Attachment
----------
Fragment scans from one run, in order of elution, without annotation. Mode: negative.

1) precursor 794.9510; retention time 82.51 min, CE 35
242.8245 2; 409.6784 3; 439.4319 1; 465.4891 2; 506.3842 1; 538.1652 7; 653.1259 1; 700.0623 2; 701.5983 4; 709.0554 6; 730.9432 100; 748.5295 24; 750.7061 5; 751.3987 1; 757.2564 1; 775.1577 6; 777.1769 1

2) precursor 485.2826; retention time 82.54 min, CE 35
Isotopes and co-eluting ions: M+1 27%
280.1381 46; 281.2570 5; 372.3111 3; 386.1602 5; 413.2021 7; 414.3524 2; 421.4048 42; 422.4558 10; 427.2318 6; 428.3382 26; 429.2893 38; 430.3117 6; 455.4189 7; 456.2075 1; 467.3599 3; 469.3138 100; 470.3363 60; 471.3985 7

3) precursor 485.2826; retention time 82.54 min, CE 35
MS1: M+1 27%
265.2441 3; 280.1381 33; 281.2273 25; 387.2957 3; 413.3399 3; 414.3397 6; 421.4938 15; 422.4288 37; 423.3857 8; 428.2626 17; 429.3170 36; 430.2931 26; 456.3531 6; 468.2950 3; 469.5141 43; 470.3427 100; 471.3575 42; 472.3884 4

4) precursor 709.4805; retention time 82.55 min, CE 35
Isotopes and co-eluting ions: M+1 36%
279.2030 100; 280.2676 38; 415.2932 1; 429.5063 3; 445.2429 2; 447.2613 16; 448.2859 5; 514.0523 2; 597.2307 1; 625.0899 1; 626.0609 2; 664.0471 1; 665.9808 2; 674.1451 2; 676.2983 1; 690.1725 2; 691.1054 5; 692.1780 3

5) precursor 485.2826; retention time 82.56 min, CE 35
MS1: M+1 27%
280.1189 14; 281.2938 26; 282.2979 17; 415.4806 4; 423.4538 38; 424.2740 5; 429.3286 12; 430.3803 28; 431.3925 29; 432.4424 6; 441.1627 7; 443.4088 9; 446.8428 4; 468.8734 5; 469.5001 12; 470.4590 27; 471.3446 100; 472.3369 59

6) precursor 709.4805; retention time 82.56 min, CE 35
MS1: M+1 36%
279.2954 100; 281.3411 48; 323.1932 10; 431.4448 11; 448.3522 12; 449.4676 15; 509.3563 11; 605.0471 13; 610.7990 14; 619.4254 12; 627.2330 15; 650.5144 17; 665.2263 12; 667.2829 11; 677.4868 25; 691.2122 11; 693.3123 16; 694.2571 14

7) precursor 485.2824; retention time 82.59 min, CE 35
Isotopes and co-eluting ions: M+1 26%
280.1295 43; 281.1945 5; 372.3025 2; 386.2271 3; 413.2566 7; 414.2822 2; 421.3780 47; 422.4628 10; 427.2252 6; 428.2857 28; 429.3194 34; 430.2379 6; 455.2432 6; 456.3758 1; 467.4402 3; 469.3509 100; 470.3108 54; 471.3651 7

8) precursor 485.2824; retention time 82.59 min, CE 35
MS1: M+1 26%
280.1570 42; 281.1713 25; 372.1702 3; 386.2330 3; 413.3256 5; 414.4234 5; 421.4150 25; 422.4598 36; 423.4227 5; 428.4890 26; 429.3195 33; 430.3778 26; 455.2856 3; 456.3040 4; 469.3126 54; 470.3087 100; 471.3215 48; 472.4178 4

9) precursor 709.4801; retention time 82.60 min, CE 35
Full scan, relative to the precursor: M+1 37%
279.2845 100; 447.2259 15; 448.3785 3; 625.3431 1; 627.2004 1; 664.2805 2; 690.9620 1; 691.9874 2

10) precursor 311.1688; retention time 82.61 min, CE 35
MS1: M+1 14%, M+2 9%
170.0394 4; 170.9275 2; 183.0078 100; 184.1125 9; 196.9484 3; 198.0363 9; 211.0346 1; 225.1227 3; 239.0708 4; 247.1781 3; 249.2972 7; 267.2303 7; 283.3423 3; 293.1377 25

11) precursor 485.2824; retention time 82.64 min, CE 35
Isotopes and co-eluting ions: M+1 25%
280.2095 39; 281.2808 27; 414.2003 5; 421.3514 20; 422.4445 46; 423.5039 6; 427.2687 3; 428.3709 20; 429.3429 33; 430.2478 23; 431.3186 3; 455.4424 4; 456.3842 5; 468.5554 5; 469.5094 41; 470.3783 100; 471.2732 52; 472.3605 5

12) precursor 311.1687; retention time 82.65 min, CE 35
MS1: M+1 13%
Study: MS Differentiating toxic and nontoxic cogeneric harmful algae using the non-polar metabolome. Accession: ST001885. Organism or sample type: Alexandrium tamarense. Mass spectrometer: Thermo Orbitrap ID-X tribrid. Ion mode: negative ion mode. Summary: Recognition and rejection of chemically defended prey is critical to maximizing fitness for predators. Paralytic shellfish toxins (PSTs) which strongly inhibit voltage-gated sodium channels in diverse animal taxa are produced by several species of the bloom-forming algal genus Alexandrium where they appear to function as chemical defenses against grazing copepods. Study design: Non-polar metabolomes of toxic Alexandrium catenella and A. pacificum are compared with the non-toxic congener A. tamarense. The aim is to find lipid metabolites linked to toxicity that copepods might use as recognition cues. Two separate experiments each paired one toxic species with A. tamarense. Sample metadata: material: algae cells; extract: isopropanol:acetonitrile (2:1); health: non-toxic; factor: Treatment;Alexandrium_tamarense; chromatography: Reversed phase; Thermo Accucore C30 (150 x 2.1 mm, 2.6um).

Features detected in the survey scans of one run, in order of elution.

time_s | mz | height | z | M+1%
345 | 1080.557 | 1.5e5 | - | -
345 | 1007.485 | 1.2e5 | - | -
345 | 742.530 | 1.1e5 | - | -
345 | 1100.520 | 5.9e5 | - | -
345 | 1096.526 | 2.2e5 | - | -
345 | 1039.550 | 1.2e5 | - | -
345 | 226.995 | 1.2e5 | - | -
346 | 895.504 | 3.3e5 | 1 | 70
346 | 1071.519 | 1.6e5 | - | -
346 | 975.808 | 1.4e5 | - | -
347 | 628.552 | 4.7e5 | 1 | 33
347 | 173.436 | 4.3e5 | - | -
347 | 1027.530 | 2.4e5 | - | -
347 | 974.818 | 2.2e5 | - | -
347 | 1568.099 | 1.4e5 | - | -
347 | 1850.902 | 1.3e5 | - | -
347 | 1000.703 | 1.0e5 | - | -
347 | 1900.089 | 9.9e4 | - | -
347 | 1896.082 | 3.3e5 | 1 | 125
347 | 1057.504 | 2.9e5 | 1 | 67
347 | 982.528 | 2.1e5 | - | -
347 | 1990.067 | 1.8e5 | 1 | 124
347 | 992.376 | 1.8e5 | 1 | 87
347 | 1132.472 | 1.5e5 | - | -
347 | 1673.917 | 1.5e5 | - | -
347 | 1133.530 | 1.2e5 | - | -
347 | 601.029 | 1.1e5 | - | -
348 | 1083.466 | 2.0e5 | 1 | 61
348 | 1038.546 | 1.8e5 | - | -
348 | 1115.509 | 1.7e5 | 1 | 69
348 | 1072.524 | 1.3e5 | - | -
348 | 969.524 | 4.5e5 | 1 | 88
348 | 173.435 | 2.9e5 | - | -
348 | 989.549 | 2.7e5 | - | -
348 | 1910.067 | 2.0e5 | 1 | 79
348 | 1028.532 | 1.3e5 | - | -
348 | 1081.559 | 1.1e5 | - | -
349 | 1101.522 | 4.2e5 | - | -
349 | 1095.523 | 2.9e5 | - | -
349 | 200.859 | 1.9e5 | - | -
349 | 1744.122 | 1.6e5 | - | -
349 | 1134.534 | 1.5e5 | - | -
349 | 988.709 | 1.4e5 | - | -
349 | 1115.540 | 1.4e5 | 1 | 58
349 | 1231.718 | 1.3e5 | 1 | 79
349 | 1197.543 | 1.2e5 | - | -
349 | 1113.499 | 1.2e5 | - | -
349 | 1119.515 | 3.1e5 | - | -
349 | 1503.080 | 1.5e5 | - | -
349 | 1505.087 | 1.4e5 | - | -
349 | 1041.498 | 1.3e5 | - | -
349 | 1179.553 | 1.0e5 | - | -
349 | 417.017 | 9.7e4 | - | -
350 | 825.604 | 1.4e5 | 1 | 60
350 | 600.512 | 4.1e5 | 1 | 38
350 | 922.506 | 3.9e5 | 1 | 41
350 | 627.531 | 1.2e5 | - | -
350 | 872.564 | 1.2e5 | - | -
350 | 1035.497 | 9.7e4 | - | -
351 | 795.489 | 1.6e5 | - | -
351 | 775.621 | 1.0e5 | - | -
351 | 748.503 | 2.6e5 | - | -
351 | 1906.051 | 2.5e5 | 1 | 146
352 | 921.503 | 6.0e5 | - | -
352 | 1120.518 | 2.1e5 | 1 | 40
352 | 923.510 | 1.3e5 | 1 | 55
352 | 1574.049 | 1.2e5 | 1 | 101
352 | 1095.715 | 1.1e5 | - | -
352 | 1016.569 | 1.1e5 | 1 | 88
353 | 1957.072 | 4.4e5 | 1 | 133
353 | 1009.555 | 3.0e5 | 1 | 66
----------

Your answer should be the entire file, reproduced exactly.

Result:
Fragment scans from one run, in order of elution, without annotation. Mode: negative.

1) precursor 794.9510; retention time 82.51 min, CE 35
242.8245 2; 409.6784 3; 439.4319 1; 465.4891 2; 506.3842 1; 538.1652 7; 653.1259 1; 700.0623 2; 701.5983 4; 709.0554 6; 730.9432 100; 748.5295 24; 750.7061 5; 751.3987 1; 757.2564 1; 775.1577 6; 777.1769 1

2) precursor 485.2826; retention time 82.54 min, CE 35
Isotopes and co-eluting ions: M+1 27%
280.1381 46; 281.2570 5; 372.3111 3; 386.1602 5; 413.2021 7; 414.3524 2; 421.4048 42; 422.4558 10; 427.2318 6; 428.3382 26; 429.2893 38; 430.3117 6; 455.4189 7; 456.2075 1; 467.3599 3; 469.3138 100; 470.3363 60; 471.3985 7

3) precursor 485.2826; retention time 82.54 min, CE 35
MS1: M+1 27%
265.2441 3; 280.1381 33; 281.2273 25; 387.2957 3; 413.3399 3; 414.3397 6; 421.4938 15; 422.4288 37; 423.3857 8; 428.2626 17; 429.3170 36; 430.2931 26; 456.3531 6; 468.2950 3; 469.5141 43; 470.3427 100; 471.3575 42; 472.3884 4

4) precursor 709.4805; retention time 82.55 min, CE 35
Isotopes and co-eluting ions: M+1 36%
279.2030 100; 280.2676 38; 415.2932 1; 429.5063 3; 445.2429 2; 447.2613 16; 448.2859 5; 514.0523 2; 597.2307 1; 625.0899 1; 626.0609 2; 664.0471 1; 665.9808 2; 674.1451 2; 676.2983 1; 690.1725 2; 691.1054 5; 692.1780 3

5) precursor 485.2826; retention time 82.56 min, CE 35
MS1: M+1 27%
280.1189 14; 281.2938 26; 282.2979 17; 415.4806 4; 423.4538 38; 424.2740 5; 429.3286 12; 430.3803 28; 431.3925 29; 432.4424 6; 441.1627 7; 443.4088 9; 446.8428 4; 468.8734 5; 469.5001 12; 470.4590 27; 471.3446 100; 472.3369 59

6) precursor 709.4805; retention time 82.56 min, CE 35
MS1: M+1 36%
279.2954 100; 281.3411 48; 323.1932 10; 431.4448 11; 448.3522 12; 449.4676 15; 509.3563 11; 605.0471 13; 610.7990 14; 619.4254 12; 627.2330 15; 650.5144 17; 665.2263 12; 667.2829 11; 677.4868 25; 691.2122 11; 693.3123 16; 694.2571 14

7) precursor 485.2824; retention time 82.59 min, CE 35
Isotopes and co-eluting ions: M+1 26%
280.1295 43; 281.1945 5; 372.3025 2; 386.2271 3; 413.2566 7; 414.2822 2; 421.3780 47; 422.4628 10; 427.2252 6; 428.2857 28; 429.3194 34; 430.2379 6; 455.2432 6; 456.3758 1; 467.4402 3; 469.3509 100; 470.3108 54; 471.3651 7

8) precursor 485.2824; retention time 82.59 min, CE 35
MS1: M+1 26%
280.1570 42; 281.1713 25; 372.1702 3; 386.2330 3; 413.3256 5; 414.4234 5; 421.4150 25; 422.4598 36; 423.4227 5; 428.4890 26; 429.3195 33; 430.3778 26; 455.2856 3; 456.3040 4; 469.3126 54; 470.3087 100; 471.3215 48; 472.4178 4

9) precursor 709.4801; retention time 82.60 min, CE 35
Full scan, relative to the precursor: M+1 37%
279.2845 100; 447.2259 15; 448.3785 3; 625.3431 1; 627.2004 1; 664.2805 2; 690.9620 1; 691.9874 2

10) precursor 311.1688; retention time 82.61 min, CE 35
MS1: M+1 14%, M+2 9%
170.0394 4; 170.9275 2; 183.0078 100; 184.1125 9; 196.9484 3; 198.0363 9; 211.0346 1; 225.1227 3; 239.0708 4; 247.1781 3; 249.2972 7; 267.2303 7; 283.3423 3; 293.1377 25

11) precursor 485.2824; retention time 82.64 min, CE 35
Isotopes and co-eluting ions: M+1 25%
280.2095 39; 281.2808 27; 414.2003 5; 421.3514 20; 422.4445 46; 423.5039 6; 427.2687 3; 428.3709 20; 429.3429 33; 430.2478 23; 431.3186 3; 455.4424 4; 456.3842 5; 468.5554 5; 469.5094 41; 470.3783 100; 471.2732 52; 472.3605 5

12) precursor 311.1687; retention time 82.65 min, CE 35
MS1: M+1 13%
Study: MS Differentiating toxic and nontoxic cogeneric harmful algae using the non-polar metabolome. Accession: ST001885. Organism or sample type: Alexandrium tamarense. Mass spectrometer: Thermo Orbitrap ID-X tribrid. Ion mode: negative ion mode. Summary: Recognition and rejection of chemically defended prey is critical to maximizing fitness for predators. Paralytic shellfish toxins (PSTs) which strongly inhibit voltage-gated sodium channels in diverse animal taxa are produced by several species of the bloom-forming algal genus Alexandrium where they appear to function as chemical defenses against grazing copepods. Study design: Non-polar metabolomes of toxic Alexandrium catenella and A. pacificum are compared with the non-toxic congener A. tamarense. The aim is to find lipid metabolites linked to toxicity that copepods might use as recognition cues. Two separate experiments each paired one toxic species with A. tamarense. Sample metadata: material: algae cells; extract: isopropanol:acetonitrile (2:1); health: non-toxic; factor: Treatment;Alexandrium_tamarense; chromatography: Reversed phase; Thermo Accucore C30 (150 x 2.1 mm, 2.6um).

Features detected in the survey scans of one run, in order of elution.

time_s | mz | height | z | M+1%
345 | 1080.557 | 1.5e5 | - | -
345 | 1007.485 | 1.2e5 | - | -
345 | 742.530 | 1.1e5 | - | -
345 | 1100.520 | 5.9e5 | - | -
345 | 1096.526 | 2.2e5 | - | -
345 | 1039.550 | 1.2e5 | - | -
345 | 226.995 | 1.2e5 | - | -
346 | 895.504 | 3.3e5 | 1 | 70
346 | 1071.519 | 1.6e5 | - | -
346 | 975.808 | 1.4e5 | - | -
347 | 628.552 | 4.7e5 | 1 | 33
347 | 173.436 | 4.3e5 | - | -
347 | 1027.530 | 2.4e5 | - | -
347 | 974.818 | 2.2e5 | - | -
347 | 1568.099 | 1.4e5 | - | -
347 | 1850.902 | 1.3e5 | - | -
347 | 1000.703 | 1.0e5 | - | -
347 | 1900.089 | 9.9e4 | - | -
347 | 1896.082 | 3.3e5 | 1 | 125
347 | 1057.504 | 2.9e5 | 1 | 67
347 | 982.528 | 2.1e5 | - | -
347 | 1990.067 | 1.8e5 | 1 | 124
347 | 992.376 | 1.8e5 | 1 | 87
347 | 1132.472 | 1.5e5 | - | -
347 | 1673.917 | 1.5e5 | - | -
347 | 1133.530 | 1.2e5 | - | -
347 | 601.029 | 1.1e5 | - | -
348 | 1083.466 | 2.0e5 | 1 | 61
348 | 1038.546 | 1.8e5 | - | -
348 | 1115.509 | 1.7e5 | 1 | 69
348 | 1072.524 | 1.3e5 | - | -
348 | 969.524 | 4.5e5 | 1 | 88
348 | 173.435 | 2.9e5 | - | -
348 | 989.549 | 2.7e5 | - | -
348 | 1910.067 | 2.0e5 | 1 | 79
348 | 1028.532 | 1.3e5 | - | -
348 | 1081.559 | 1.1e5 | - | -
349 | 1101.522 | 4.2e5 | - | -
349 | 1095.523 | 2.9e5 | - | -
349 | 200.859 | 1.9e5 | - | -
349 | 1744.122 | 1.6e5 | - | -
349 | 1134.534 | 1.5e5 | - | -
349 | 988.709 | 1.4e5 | - | -
349 | 1115.540 | 1.4e5 | 1 | 58
349 | 1231.718 | 1.3e5 | 1 | 79
349 | 1197.543 | 1.2e5 | - | -
349 | 1113.499 | 1.2e5 | - | -
349 | 1119.515 | 3.1e5 | - | -
349 | 1503.080 | 1.5e5 | - | -
349 | 1505.087 | 1.4e5 | - | -
349 | 1041.498 | 1.3e5 | - | -
349 | 1179.553 | 1.0e5 | - | -
349 | 417.017 | 9.7e4 | - | -
350 | 825.604 | 1.4e5 | 1 | 60
350 | 600.512 | 4.1e5 | 1 | 38
350 | 922.506 | 3.9e5 | 1 | 41
350 | 627.531 | 1.2e5 | - | -
350 | 872.564 | 1.2e5 | - | -
350 | 1035.497 | 9.7e4 | - | -
351 | 795.489 | 1.6e5 | - | -
351 | 775.621 | 1.0e5 | - | -
351 | 748.503 | 2.6e5 | - | -
351 | 1906.051 | 2.5e5 | 1 | 146
352 | 921.503 | 6.0e5 | - | -
352 | 1120.518 | 2.1e5 | 1 | 40
352 | 923.510 | 1.3e5 | 1 | 55
352 | 1574.049 | 1.2e5 | 1 | 101
352 | 1095.715 | 1.1e5 | - | -
352 | 1016.569 | 1.1e5 | 1 | 88
353 | 1957.072 | 4.4e5 | 1 | 133
353 | 1009.555 | 3.0e5 | 1 | 66